Improving the Pipeline of High School Students Into Automated Technology Programs
The TIME Center officially launched in October 2003 with an initial four-year $3 million NSF grant, and it has been funded until June 2013 through two NSF continuing grants. One of the TIME Center’s more recent initiatives, You and Improved, deals with improving the pipeline of high school graduates into CCBC’s four automated technology programs in engineering technology, electronics, computer aided design and drafting, and computer assisted machining and manufacturing.
The promotional tag line for You and Improved is “Enter the New World of Automated Technology.” Burch says that part of the goal of this initiative is to change young people’s minds about outdated yet still commonplace images of the manufacturing world. “The wrong image [of a manufacturing company employee] is of this person who comes home from work with grease from head to toe and needs at least three showers to get clean before dinner,” he says, jokingly. “Today’s manufacturing environments are very clean; they have moved to automated production facilities. There are careers in manufacturing that pay very well if you can get the training. All we are trying to do is show high school students that there are options that can lead to a very viable career.”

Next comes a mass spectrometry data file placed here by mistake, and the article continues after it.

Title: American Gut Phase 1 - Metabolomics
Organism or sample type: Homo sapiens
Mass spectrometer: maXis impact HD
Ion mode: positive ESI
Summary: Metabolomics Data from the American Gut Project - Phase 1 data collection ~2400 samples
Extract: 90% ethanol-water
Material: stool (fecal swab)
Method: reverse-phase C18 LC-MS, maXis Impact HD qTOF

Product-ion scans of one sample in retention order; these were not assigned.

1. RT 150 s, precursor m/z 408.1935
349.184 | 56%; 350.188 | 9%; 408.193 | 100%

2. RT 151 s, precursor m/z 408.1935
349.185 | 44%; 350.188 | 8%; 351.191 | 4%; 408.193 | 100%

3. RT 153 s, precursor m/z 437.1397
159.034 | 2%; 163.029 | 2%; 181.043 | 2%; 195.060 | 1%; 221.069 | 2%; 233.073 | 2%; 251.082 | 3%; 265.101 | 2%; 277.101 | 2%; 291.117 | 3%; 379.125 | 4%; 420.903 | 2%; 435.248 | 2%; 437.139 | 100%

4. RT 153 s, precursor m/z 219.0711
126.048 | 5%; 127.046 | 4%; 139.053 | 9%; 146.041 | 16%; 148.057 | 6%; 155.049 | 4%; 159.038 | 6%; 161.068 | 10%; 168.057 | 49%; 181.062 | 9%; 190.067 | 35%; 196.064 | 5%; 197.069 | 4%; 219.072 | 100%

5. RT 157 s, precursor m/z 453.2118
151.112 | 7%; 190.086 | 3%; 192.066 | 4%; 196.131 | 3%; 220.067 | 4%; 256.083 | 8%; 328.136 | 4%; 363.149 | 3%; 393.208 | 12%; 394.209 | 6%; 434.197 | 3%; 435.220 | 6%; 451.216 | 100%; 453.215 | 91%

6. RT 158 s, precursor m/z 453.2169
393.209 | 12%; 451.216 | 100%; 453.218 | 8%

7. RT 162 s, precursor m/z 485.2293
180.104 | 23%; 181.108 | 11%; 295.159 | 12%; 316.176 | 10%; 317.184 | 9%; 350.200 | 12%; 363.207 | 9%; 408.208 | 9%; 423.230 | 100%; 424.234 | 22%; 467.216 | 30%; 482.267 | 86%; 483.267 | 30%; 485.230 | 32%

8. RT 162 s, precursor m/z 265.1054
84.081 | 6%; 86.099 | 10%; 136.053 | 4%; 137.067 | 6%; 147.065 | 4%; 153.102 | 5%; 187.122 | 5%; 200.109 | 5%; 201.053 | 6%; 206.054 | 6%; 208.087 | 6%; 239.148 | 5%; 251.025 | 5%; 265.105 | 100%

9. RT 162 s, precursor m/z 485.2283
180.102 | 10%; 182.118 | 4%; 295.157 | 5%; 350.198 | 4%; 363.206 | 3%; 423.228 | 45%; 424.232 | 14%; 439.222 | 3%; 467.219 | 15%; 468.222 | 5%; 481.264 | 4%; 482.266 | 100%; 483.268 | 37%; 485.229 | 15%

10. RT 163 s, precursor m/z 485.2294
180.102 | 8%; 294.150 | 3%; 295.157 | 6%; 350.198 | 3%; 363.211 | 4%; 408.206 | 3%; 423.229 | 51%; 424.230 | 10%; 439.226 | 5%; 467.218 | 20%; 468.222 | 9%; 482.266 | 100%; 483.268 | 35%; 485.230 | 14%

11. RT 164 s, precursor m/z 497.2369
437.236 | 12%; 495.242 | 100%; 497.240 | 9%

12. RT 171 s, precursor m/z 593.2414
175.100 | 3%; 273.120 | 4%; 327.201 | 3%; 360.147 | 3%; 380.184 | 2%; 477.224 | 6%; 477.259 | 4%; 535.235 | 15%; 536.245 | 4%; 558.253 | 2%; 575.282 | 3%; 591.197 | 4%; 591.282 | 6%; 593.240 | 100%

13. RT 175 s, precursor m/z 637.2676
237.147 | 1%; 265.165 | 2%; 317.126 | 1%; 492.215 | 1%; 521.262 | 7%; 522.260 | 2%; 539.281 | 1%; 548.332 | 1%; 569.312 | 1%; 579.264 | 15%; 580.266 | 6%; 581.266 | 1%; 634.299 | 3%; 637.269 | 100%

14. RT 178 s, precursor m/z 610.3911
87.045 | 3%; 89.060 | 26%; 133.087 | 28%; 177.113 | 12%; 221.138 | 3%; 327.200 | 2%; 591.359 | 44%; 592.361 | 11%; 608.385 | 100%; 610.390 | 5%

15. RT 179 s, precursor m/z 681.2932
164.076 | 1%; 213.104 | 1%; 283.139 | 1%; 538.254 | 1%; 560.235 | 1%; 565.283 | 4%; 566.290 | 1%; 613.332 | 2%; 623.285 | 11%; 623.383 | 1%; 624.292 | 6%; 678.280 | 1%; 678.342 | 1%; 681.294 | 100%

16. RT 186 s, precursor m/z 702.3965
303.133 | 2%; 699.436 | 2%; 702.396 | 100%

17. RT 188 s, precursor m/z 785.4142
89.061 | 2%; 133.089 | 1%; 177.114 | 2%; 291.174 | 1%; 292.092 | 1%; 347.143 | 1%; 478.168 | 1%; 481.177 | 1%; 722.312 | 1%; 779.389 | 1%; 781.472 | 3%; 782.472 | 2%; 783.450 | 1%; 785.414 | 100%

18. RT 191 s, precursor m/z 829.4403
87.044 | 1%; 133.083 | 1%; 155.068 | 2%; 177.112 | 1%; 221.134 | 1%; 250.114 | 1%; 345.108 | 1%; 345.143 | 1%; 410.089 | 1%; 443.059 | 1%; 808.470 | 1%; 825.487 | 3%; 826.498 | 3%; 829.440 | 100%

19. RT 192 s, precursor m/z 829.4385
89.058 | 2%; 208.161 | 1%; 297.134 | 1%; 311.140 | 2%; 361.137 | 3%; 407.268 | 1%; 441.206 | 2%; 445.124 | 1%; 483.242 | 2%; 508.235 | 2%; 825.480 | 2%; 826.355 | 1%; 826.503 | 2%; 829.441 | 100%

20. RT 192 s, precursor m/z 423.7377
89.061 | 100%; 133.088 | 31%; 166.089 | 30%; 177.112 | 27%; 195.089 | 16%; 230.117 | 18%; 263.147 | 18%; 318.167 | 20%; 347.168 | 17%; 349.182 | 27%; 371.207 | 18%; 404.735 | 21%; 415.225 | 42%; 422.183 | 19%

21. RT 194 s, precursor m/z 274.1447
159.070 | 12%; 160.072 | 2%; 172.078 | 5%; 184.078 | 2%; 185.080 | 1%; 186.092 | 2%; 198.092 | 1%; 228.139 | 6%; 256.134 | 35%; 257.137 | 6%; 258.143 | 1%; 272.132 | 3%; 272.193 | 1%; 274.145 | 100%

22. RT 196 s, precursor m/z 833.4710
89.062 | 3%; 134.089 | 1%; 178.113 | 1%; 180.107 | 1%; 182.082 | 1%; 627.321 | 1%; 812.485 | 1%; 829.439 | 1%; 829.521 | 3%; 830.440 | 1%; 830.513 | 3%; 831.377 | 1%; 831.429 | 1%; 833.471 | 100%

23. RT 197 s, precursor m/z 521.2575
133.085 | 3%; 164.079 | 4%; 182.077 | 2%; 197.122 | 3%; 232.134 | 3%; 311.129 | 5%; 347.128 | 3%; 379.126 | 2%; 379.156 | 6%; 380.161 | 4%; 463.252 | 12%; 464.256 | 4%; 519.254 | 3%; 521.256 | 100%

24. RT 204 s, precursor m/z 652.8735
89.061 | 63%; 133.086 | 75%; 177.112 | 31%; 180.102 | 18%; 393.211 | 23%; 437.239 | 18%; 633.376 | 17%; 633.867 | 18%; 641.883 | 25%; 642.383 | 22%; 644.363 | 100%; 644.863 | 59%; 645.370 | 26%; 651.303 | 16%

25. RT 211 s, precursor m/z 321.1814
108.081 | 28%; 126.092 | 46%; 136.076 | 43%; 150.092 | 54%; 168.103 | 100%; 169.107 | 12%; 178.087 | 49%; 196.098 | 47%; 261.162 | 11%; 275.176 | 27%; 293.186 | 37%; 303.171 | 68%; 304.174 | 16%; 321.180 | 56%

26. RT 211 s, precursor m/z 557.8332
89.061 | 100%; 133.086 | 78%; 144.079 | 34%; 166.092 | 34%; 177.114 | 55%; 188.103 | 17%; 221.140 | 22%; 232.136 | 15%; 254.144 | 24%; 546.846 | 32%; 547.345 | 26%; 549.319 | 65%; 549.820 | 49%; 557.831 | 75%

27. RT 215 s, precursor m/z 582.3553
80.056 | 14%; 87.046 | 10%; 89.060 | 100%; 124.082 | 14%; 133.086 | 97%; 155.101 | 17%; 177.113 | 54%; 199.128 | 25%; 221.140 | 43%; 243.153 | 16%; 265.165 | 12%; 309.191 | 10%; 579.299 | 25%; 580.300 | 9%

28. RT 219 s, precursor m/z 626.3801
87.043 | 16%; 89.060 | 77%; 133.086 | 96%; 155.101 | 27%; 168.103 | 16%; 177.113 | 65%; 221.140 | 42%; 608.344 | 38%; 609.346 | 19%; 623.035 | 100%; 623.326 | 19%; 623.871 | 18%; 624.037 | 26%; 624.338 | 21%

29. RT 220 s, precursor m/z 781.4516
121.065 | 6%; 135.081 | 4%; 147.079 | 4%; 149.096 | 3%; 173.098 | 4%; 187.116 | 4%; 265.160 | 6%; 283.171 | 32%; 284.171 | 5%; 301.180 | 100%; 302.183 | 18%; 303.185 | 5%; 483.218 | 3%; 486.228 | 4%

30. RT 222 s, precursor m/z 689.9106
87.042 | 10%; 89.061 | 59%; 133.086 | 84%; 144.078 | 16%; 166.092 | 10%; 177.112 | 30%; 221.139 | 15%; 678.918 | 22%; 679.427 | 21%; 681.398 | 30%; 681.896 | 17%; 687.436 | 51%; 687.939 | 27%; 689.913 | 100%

In addition to promoting the four automated technology programs, the TIME Center, in collaboration with Baltimore County Public Schools, includes a lesson plan, for high school teachers in technology education classes at 26 schools, that is designed to enable these teachers to introduce and chart student progress toward related career pathways.